If your tech projects are suddenly stalling or being derailed then you may discover the reason for this is a flawed UX strategy. UX is all about the functionality of your tech and whether it provides the user with a meaningful and relevant experience at every touchpoint. A challenge for organisations is when their tech just doesn’t do “exactly what it says on the tin”. Take UX with an online application, for example, that is just not straightforward and easy to follow; the user finds that their experience is impaired by the journey they’re on and this doesn’t match their expectation of the brand. It’s a bit like buying an expensive folding bike for your commute. You bought it from a company whose brand promise was “The quickest bikes to stow and go.” But you find that the bike is really cumbersome to fold away and you get frustrated every time you use it. The reality of your experience isn’t aligned to what that brand is saying about itself. As the user, this will make you doubt the product and the brand.
Be prepared for when things to go wrong
It’s important to be realistic though and acknowledge that things will sometimes go wrong. Not every product from your brand will resonate with the user. But brands must realise that complaint handling is an important part of UX and you need to ensure that this is a positive experience for the user. As an example, Apple has got this really well covered. If your phone malfunctions, you can walk into one of their stores and Apple will replace it for you without much questioning. It’s important to the Apple brand that they keep you on board whilst they rectify the problem.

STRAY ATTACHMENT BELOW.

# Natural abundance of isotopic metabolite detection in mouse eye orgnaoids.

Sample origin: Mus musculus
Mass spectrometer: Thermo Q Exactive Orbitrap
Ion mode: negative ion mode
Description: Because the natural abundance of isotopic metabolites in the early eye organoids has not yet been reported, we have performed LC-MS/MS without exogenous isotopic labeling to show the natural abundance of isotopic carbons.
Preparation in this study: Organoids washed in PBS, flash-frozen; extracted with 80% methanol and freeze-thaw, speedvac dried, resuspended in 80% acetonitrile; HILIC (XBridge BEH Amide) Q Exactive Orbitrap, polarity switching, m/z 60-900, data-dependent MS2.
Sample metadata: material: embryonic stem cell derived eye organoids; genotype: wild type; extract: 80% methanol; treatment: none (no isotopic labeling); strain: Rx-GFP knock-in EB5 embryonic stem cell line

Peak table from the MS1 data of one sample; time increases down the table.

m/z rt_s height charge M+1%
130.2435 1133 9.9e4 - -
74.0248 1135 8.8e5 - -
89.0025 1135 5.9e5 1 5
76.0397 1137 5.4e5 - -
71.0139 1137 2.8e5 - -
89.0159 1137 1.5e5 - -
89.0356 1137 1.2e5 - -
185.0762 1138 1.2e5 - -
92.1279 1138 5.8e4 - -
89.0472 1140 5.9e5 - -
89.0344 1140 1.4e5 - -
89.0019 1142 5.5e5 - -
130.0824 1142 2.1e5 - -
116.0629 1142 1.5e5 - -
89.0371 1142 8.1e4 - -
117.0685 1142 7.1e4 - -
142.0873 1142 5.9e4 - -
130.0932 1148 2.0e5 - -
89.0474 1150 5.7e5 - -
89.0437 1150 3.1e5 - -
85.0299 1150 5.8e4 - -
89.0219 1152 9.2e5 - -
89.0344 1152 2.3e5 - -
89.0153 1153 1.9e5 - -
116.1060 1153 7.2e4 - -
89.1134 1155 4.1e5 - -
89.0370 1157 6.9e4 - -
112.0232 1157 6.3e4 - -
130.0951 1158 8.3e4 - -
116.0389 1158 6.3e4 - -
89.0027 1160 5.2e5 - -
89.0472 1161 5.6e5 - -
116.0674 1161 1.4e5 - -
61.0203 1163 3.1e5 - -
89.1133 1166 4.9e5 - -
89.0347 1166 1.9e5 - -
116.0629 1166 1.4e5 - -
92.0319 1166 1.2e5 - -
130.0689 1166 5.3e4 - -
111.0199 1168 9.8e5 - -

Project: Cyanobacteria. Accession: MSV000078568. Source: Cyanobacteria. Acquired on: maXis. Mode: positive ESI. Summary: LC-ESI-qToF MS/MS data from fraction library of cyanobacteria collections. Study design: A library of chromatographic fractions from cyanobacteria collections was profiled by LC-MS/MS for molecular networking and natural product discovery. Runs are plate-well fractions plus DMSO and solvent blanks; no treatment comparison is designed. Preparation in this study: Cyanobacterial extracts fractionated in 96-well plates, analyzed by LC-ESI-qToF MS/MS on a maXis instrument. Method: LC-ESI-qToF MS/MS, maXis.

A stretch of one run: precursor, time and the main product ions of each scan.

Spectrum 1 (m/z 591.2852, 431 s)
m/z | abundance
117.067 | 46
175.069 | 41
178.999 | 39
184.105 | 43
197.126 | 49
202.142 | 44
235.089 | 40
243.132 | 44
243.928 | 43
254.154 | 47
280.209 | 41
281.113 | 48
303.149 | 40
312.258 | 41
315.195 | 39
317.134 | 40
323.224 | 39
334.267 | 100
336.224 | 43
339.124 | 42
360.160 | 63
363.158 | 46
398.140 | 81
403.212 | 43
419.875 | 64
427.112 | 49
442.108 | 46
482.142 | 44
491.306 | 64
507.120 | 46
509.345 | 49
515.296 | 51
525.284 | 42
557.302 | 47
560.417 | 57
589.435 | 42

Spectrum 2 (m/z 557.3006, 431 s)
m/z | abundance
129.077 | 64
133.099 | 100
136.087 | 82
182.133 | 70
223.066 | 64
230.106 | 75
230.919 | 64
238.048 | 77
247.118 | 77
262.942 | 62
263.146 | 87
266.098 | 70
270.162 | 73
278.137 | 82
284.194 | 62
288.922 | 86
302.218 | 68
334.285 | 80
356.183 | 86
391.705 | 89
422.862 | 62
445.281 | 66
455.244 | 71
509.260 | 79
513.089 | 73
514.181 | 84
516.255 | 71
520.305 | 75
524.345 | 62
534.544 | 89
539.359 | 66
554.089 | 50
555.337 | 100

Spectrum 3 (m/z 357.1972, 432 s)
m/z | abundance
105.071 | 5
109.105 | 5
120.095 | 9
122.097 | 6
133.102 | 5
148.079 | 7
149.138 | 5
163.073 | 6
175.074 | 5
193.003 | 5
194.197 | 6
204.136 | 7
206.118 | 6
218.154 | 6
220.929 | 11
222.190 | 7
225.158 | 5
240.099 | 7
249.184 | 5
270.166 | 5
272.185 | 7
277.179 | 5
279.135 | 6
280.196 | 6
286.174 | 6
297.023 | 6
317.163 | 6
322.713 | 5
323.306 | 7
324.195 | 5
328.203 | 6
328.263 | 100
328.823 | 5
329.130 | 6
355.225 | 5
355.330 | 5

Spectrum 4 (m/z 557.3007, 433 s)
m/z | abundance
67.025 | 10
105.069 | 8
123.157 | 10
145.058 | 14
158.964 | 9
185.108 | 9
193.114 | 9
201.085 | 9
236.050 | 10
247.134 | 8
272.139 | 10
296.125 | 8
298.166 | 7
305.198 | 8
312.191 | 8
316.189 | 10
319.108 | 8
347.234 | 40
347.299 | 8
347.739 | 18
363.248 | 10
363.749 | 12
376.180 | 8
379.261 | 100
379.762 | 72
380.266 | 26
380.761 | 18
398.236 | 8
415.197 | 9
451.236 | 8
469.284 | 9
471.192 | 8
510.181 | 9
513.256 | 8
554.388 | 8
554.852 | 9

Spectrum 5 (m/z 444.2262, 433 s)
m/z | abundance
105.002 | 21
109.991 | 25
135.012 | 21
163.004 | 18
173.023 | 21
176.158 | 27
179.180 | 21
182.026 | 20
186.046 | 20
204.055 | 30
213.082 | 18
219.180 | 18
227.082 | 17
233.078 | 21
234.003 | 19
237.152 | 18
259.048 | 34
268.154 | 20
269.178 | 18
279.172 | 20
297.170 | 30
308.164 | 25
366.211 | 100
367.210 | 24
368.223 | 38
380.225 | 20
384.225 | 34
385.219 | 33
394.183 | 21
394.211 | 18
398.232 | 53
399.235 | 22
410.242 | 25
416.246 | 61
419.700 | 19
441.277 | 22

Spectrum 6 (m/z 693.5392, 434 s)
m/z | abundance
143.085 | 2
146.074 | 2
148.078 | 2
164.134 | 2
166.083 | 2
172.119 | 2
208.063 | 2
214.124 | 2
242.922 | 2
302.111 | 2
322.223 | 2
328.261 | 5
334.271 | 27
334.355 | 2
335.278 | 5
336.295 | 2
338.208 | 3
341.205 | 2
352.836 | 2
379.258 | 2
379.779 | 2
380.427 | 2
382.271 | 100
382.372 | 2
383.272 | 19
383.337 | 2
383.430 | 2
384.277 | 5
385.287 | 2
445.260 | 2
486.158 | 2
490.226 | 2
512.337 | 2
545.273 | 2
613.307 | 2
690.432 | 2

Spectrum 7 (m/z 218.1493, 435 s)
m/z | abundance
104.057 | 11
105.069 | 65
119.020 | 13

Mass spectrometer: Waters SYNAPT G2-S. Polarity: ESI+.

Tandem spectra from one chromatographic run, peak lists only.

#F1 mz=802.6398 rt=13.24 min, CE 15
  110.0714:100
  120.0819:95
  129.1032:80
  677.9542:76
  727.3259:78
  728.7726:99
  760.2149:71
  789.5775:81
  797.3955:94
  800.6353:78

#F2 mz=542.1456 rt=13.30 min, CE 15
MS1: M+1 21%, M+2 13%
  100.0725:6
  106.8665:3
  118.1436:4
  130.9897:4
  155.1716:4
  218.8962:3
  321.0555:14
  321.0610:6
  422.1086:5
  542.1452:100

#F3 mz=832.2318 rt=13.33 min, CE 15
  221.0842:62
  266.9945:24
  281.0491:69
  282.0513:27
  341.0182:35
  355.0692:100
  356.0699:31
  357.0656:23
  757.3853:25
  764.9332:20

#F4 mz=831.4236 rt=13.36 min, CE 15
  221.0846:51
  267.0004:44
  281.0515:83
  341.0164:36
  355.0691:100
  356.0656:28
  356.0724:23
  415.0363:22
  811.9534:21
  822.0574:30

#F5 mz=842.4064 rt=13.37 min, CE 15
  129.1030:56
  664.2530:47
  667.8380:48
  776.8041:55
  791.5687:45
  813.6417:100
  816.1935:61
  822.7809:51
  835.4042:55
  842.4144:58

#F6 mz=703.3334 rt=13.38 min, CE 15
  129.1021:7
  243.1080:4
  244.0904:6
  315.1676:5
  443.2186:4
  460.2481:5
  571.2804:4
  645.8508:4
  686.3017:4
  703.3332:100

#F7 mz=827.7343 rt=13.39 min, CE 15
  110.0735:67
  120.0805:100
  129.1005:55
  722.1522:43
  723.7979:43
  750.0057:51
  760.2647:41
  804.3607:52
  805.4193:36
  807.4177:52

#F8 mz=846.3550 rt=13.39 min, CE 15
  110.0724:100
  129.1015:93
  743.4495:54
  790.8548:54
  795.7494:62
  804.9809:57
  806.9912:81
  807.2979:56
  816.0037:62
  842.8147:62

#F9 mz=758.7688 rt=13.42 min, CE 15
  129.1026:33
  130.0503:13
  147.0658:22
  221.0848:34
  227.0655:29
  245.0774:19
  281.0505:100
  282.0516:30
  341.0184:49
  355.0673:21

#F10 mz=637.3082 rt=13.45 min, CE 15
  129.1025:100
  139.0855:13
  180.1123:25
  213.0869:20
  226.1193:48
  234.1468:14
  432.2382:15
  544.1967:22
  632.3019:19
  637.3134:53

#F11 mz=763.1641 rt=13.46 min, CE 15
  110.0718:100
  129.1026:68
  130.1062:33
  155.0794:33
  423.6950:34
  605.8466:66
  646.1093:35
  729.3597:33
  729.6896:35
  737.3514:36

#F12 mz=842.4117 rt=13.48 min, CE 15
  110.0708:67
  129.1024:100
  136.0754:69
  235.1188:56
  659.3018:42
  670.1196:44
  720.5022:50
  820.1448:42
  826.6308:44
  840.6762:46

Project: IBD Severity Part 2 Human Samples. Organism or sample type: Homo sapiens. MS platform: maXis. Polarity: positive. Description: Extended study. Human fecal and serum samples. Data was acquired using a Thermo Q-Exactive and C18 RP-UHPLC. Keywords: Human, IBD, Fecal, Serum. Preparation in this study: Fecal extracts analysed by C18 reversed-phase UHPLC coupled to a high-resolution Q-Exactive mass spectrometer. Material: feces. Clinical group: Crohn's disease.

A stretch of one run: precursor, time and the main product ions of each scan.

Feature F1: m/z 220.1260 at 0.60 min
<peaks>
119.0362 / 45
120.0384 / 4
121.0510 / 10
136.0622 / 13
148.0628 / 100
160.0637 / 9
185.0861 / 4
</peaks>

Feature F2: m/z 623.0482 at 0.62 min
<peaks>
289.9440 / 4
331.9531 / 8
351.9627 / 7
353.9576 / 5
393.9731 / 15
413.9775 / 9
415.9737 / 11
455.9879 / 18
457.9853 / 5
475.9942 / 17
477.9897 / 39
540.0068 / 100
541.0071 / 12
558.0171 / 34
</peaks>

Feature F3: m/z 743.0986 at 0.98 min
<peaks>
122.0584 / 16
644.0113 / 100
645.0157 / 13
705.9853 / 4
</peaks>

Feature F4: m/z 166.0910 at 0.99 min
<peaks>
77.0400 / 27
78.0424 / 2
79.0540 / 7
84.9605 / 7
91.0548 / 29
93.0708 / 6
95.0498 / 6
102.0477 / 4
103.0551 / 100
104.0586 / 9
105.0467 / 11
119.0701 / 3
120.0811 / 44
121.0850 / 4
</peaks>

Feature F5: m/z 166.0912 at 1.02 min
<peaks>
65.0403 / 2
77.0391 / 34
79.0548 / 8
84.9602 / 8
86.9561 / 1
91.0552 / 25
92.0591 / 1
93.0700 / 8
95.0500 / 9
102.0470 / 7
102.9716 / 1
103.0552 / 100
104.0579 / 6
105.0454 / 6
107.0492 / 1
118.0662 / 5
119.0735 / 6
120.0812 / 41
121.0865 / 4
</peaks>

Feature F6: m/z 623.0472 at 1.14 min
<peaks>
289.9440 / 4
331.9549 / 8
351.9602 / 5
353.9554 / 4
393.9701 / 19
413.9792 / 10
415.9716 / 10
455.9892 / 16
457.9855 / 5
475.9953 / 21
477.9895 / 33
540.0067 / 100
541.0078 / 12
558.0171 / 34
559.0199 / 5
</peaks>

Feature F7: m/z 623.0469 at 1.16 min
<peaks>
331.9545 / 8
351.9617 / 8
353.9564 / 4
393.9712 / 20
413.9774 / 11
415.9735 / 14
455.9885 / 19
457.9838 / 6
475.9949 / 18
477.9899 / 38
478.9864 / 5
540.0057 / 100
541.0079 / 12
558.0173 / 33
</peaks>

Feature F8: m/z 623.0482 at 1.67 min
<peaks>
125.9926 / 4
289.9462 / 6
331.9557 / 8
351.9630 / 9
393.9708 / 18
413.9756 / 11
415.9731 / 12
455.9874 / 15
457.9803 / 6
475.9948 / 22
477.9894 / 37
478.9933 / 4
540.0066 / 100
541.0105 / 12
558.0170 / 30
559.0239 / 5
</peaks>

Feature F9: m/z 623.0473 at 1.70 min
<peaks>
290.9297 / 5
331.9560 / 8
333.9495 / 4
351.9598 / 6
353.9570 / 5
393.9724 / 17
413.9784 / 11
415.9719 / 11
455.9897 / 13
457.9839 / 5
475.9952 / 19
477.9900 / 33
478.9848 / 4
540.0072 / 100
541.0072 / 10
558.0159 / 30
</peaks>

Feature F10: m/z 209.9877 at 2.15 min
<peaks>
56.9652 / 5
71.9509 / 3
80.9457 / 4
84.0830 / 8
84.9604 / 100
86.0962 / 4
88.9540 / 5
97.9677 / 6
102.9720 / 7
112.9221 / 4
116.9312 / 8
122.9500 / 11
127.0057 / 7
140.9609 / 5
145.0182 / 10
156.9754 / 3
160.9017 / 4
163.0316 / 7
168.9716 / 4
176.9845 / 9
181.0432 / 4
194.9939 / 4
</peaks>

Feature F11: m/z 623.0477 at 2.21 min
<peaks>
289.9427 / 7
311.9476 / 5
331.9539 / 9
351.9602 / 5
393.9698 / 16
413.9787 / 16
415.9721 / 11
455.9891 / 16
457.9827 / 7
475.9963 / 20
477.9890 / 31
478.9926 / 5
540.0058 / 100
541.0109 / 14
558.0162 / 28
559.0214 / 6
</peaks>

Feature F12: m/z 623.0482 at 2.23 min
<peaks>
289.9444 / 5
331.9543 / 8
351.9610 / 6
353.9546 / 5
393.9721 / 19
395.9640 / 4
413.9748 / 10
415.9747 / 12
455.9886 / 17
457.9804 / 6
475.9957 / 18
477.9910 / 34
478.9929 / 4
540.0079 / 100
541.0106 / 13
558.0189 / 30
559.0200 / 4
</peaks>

It is vital that you’re aware of any bumps in the UX journey and aim to solve these issues as soon as possible. Putting internal metrics in place to measure the impact of each key UX stage will help you do this. You will then be able to analyse how effective each UX stage is against your plan. You can also put surveys in place to measure your customer’s UX such as NPS (Net Promoter Score) which is an industry recognised CX and UX satisfaction measurement tool. You can then publish your score both within your sector and with your clients. In this way, you are being transparent and demonstrating the value you attach to your customer’s UX.
What to do when there’s a problem
When an issue arises, you need to prioritise what you do. Organisations can sometimes feel torn between choosing to protect their brand or their customer first. It is easy to panic and pick brand over customer but resolving your customer’s problems first will in turn protect your brand.
An organisation like John Lewis is a good example of this. They will never knowingly be undersold and would rather solve a problem by giving the benefit of the doubt to the customer because they recognise the impact of negative PR. The speed of communication these days is very rapid and your customers will soon make their feelings known to a wide social media audience if you don’t listen to them.
Consequences of ignoring UX issues
Ignoring UX issues could have devastating consequences for your business, resulting in a frustrated user base, a reputation for under delivery, and a negative impact to your bottom line. Your internal costs will increase as you try to resolve things, but you risk plugging the gaps as opposed to identifying where the real problem lies. Finally, you will lose the hearts and minds of your users as interactions with you have a ripple effect of negativity for them.
By thinking beyond this situation and having a strategy in place for resolving UX issues as they arise, you will create a positive impact for users. Each interaction for the user will then become a positive one, even if it didn’t start out that way.
AzteQ’s User-First Technology Framework guide has been designed to help you get your tech to triumph. The step-by-step exercises it contains will enable you to select the right processes, technology and adoption programme to the engagement, performance, and wellbeing of your users.